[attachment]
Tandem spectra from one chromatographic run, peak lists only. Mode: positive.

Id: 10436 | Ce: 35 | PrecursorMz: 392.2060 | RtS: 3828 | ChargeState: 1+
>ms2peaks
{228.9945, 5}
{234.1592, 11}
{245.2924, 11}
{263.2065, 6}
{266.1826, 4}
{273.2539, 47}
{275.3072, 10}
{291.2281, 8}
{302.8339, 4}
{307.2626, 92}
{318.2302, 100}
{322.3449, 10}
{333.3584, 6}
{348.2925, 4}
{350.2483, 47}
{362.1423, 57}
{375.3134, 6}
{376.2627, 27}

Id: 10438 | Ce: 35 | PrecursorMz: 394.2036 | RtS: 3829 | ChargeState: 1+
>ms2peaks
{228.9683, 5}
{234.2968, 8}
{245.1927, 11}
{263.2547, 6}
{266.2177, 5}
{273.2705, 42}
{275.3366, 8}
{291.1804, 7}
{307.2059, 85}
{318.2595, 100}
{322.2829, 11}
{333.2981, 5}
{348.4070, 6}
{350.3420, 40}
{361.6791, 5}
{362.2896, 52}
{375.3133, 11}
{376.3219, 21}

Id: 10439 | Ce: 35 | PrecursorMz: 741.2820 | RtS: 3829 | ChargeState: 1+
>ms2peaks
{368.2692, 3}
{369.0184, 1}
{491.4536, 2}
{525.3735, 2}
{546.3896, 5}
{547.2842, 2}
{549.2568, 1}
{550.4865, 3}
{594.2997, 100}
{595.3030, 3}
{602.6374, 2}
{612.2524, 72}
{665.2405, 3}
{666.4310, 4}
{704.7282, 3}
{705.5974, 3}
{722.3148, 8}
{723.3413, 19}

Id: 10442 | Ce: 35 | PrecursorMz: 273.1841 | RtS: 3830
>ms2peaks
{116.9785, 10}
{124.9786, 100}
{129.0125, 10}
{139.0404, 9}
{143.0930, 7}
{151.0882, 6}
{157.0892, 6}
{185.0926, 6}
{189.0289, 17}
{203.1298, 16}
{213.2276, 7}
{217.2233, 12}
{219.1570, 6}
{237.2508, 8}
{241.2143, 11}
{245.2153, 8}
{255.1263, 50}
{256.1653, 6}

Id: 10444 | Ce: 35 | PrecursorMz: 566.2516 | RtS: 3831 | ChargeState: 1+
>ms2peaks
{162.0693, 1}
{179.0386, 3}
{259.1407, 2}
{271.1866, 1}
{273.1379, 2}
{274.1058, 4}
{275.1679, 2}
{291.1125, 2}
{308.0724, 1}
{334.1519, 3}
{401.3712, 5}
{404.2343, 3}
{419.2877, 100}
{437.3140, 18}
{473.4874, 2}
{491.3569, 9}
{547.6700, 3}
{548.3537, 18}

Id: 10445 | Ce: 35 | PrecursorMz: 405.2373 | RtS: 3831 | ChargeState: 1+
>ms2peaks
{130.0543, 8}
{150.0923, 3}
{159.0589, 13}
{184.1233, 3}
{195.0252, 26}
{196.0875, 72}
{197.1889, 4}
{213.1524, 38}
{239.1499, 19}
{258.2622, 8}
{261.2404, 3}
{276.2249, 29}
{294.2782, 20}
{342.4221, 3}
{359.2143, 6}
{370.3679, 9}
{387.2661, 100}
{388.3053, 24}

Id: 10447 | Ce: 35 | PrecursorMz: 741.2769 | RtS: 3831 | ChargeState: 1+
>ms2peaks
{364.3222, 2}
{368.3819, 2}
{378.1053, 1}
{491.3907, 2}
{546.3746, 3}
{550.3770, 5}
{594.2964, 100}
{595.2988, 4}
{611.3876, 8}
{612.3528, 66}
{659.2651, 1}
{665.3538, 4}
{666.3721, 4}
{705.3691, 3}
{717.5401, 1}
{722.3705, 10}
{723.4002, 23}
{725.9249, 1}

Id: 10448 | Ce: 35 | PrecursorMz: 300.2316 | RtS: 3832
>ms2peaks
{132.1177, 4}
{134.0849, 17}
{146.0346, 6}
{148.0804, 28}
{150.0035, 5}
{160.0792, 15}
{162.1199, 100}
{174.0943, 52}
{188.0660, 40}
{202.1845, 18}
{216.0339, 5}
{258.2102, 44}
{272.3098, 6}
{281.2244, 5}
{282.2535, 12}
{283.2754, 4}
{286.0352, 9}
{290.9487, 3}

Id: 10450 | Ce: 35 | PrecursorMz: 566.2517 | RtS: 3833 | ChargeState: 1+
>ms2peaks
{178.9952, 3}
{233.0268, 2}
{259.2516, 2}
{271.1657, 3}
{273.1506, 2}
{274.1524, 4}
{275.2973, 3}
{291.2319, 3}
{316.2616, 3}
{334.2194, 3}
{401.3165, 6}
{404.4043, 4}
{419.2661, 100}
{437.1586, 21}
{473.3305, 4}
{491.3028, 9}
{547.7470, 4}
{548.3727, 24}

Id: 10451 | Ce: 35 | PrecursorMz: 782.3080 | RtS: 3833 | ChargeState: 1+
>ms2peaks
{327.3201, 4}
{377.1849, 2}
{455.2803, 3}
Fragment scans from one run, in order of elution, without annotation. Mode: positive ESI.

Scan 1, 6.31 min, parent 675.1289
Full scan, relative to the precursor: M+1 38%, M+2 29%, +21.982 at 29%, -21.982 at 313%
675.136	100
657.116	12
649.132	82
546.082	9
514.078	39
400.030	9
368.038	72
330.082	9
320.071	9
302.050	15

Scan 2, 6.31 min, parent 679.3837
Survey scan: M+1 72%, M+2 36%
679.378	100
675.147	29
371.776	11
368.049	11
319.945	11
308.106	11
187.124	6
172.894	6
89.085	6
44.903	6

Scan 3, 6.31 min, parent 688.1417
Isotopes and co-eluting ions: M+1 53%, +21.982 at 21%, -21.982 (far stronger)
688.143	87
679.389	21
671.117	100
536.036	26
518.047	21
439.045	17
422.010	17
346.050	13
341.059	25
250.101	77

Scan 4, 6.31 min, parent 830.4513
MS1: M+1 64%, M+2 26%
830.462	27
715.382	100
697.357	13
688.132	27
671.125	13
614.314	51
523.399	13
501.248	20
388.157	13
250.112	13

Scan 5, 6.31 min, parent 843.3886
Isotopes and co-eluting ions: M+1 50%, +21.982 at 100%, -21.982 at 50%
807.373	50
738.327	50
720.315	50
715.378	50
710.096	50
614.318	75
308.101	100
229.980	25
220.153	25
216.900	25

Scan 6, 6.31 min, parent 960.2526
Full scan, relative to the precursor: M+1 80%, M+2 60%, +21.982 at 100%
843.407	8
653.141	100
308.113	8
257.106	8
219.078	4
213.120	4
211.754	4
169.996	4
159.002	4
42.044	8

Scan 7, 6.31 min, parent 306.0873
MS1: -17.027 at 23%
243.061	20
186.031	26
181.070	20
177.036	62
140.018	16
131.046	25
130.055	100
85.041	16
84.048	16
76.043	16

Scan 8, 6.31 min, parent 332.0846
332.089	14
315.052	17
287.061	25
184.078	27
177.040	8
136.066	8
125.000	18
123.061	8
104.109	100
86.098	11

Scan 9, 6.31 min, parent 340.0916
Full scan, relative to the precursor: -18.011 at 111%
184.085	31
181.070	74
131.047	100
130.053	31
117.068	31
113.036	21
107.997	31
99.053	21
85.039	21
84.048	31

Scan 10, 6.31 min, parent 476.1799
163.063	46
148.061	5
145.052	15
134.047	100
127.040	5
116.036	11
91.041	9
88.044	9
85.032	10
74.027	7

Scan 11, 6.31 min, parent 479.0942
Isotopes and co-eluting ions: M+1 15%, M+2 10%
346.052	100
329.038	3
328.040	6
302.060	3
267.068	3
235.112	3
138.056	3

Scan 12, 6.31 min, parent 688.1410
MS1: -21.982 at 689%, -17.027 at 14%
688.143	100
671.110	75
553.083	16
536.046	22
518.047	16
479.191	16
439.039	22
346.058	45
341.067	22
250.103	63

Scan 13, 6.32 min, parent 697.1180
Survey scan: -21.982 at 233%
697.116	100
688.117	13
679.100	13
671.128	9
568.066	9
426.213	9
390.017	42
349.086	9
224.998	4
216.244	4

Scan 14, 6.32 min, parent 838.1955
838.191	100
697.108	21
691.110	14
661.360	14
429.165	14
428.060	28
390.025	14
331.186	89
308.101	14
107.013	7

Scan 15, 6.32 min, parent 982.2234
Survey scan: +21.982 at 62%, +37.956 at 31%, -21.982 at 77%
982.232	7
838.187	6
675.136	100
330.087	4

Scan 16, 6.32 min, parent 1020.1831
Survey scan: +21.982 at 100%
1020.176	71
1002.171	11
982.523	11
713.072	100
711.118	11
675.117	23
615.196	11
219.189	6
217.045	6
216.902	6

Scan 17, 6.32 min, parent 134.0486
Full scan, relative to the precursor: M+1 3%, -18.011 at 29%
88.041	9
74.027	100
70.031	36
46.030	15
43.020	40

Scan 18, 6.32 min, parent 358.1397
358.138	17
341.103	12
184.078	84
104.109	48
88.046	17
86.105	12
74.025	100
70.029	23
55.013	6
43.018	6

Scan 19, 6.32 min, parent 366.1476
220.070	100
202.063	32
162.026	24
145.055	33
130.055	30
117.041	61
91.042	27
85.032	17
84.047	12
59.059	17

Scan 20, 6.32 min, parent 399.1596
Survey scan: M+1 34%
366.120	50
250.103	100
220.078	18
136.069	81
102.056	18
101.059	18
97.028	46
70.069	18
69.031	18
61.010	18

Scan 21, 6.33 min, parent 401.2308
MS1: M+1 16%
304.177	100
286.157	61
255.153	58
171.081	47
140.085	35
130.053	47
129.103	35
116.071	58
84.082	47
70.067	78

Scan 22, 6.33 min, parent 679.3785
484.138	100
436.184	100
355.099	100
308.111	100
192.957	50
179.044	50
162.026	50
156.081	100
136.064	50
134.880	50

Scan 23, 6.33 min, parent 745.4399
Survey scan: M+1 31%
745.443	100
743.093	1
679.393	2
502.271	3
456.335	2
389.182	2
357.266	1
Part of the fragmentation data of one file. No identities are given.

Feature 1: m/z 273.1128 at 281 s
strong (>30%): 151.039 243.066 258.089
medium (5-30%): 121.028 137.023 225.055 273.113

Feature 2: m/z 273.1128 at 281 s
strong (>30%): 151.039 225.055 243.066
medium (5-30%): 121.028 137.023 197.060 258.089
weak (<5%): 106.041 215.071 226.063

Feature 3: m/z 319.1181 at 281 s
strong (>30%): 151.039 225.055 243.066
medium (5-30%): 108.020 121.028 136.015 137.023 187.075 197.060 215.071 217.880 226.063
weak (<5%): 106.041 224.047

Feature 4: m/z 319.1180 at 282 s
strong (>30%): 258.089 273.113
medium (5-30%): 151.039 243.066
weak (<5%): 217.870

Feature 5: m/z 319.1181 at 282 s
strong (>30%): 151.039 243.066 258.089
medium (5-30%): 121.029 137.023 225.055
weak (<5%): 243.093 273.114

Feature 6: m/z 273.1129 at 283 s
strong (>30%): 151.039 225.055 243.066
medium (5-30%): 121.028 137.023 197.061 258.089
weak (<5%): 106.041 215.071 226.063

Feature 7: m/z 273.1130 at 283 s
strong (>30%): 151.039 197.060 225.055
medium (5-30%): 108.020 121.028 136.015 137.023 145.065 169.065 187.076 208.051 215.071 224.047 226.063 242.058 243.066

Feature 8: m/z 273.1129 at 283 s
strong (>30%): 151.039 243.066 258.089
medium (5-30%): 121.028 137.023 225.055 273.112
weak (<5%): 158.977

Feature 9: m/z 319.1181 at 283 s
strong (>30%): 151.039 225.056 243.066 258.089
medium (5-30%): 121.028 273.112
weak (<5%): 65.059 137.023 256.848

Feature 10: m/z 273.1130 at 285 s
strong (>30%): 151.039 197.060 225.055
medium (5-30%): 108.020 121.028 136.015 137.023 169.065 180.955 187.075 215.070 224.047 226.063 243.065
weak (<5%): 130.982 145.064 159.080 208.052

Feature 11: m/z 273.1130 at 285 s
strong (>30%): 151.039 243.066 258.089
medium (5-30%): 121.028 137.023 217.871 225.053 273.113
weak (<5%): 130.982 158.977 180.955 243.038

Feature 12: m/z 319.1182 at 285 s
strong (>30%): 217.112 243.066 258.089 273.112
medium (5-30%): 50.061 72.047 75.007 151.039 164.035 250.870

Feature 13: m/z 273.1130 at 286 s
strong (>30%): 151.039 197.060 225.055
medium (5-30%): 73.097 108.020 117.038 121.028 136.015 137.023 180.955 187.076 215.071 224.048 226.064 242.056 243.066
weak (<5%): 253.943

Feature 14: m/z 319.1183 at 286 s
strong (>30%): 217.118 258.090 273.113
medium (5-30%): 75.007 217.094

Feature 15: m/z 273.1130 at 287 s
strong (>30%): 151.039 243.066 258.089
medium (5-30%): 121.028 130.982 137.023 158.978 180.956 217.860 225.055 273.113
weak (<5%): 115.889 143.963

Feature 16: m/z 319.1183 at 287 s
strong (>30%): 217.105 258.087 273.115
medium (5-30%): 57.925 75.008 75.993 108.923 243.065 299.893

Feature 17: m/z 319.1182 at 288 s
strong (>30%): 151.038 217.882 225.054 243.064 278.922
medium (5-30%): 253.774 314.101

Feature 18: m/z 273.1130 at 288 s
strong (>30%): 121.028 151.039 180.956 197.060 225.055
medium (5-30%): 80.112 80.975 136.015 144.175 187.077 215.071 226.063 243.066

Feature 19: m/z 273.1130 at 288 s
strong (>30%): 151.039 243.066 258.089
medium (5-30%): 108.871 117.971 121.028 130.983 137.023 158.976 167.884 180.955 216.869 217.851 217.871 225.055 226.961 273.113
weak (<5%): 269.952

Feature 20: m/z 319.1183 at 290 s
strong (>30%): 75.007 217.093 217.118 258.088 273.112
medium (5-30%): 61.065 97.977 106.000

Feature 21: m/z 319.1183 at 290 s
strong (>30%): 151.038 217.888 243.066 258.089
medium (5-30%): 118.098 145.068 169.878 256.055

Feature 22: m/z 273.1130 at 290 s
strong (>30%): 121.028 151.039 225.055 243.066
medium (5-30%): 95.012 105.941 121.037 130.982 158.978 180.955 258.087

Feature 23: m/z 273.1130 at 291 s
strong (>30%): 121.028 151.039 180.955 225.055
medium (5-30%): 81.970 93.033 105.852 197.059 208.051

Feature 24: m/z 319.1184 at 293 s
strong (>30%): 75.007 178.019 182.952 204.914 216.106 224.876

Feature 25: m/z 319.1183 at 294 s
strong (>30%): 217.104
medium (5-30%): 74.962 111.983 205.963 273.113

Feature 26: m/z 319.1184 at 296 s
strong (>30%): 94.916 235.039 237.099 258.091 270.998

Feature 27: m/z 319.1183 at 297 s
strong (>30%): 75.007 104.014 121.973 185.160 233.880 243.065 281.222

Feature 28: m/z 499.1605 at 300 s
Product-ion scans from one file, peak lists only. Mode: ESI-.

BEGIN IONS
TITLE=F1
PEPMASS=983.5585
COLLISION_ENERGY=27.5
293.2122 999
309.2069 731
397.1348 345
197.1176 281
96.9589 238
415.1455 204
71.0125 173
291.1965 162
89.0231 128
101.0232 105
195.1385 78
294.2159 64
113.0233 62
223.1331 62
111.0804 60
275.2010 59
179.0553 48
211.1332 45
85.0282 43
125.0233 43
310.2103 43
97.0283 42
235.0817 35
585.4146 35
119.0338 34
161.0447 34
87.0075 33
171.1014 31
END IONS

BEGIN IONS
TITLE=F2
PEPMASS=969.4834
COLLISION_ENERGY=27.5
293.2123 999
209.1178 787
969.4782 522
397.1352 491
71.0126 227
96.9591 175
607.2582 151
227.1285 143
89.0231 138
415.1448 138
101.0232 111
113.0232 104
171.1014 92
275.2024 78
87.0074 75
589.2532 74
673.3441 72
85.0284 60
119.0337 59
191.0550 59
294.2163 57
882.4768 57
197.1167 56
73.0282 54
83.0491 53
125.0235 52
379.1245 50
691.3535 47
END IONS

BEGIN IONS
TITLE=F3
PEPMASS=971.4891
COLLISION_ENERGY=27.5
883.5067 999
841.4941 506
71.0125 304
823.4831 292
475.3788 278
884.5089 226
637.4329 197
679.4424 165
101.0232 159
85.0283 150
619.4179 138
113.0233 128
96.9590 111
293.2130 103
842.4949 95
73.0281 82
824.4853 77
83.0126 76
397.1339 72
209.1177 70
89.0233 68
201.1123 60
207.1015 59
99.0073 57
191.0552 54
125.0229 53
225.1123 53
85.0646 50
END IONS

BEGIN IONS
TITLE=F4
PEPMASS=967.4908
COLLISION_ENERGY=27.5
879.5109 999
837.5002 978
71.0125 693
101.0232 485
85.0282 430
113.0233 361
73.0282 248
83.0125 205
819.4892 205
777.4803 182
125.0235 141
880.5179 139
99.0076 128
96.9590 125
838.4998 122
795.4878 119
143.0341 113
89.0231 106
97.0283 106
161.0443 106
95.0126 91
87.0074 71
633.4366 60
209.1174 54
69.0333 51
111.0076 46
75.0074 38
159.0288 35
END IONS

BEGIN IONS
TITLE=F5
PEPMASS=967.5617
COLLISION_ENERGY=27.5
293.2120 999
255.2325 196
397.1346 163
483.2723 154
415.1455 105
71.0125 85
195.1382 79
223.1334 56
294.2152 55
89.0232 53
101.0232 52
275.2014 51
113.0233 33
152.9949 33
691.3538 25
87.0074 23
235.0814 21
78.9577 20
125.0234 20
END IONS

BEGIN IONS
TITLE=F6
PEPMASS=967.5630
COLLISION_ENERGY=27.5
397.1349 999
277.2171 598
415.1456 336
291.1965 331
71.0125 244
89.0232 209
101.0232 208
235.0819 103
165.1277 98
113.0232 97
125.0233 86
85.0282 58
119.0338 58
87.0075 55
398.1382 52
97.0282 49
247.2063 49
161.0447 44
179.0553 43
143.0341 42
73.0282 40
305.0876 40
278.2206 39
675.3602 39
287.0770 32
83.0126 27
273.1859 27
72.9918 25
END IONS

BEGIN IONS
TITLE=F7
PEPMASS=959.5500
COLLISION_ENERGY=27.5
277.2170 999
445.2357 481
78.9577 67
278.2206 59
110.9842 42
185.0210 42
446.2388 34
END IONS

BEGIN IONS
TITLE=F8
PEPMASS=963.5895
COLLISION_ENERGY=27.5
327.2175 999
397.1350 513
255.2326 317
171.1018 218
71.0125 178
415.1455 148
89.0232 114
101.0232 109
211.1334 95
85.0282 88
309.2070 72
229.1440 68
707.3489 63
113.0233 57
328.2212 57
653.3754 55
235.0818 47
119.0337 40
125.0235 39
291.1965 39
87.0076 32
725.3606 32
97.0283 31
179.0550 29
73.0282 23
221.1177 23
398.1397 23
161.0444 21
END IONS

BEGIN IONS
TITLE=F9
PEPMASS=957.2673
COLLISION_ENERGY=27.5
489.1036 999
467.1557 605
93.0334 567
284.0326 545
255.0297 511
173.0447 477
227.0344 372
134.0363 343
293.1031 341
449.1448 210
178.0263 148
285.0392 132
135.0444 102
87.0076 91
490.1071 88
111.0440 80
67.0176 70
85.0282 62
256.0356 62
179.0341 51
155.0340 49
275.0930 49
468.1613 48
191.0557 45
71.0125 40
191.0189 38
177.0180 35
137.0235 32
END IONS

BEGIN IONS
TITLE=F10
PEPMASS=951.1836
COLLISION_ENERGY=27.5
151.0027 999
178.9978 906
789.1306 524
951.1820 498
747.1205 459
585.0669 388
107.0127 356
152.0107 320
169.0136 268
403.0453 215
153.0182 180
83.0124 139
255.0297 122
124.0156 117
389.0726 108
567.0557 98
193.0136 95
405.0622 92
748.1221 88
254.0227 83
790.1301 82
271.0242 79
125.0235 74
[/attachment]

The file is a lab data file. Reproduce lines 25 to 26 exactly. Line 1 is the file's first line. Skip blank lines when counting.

{234.2968, 8}
{245.1927, 11}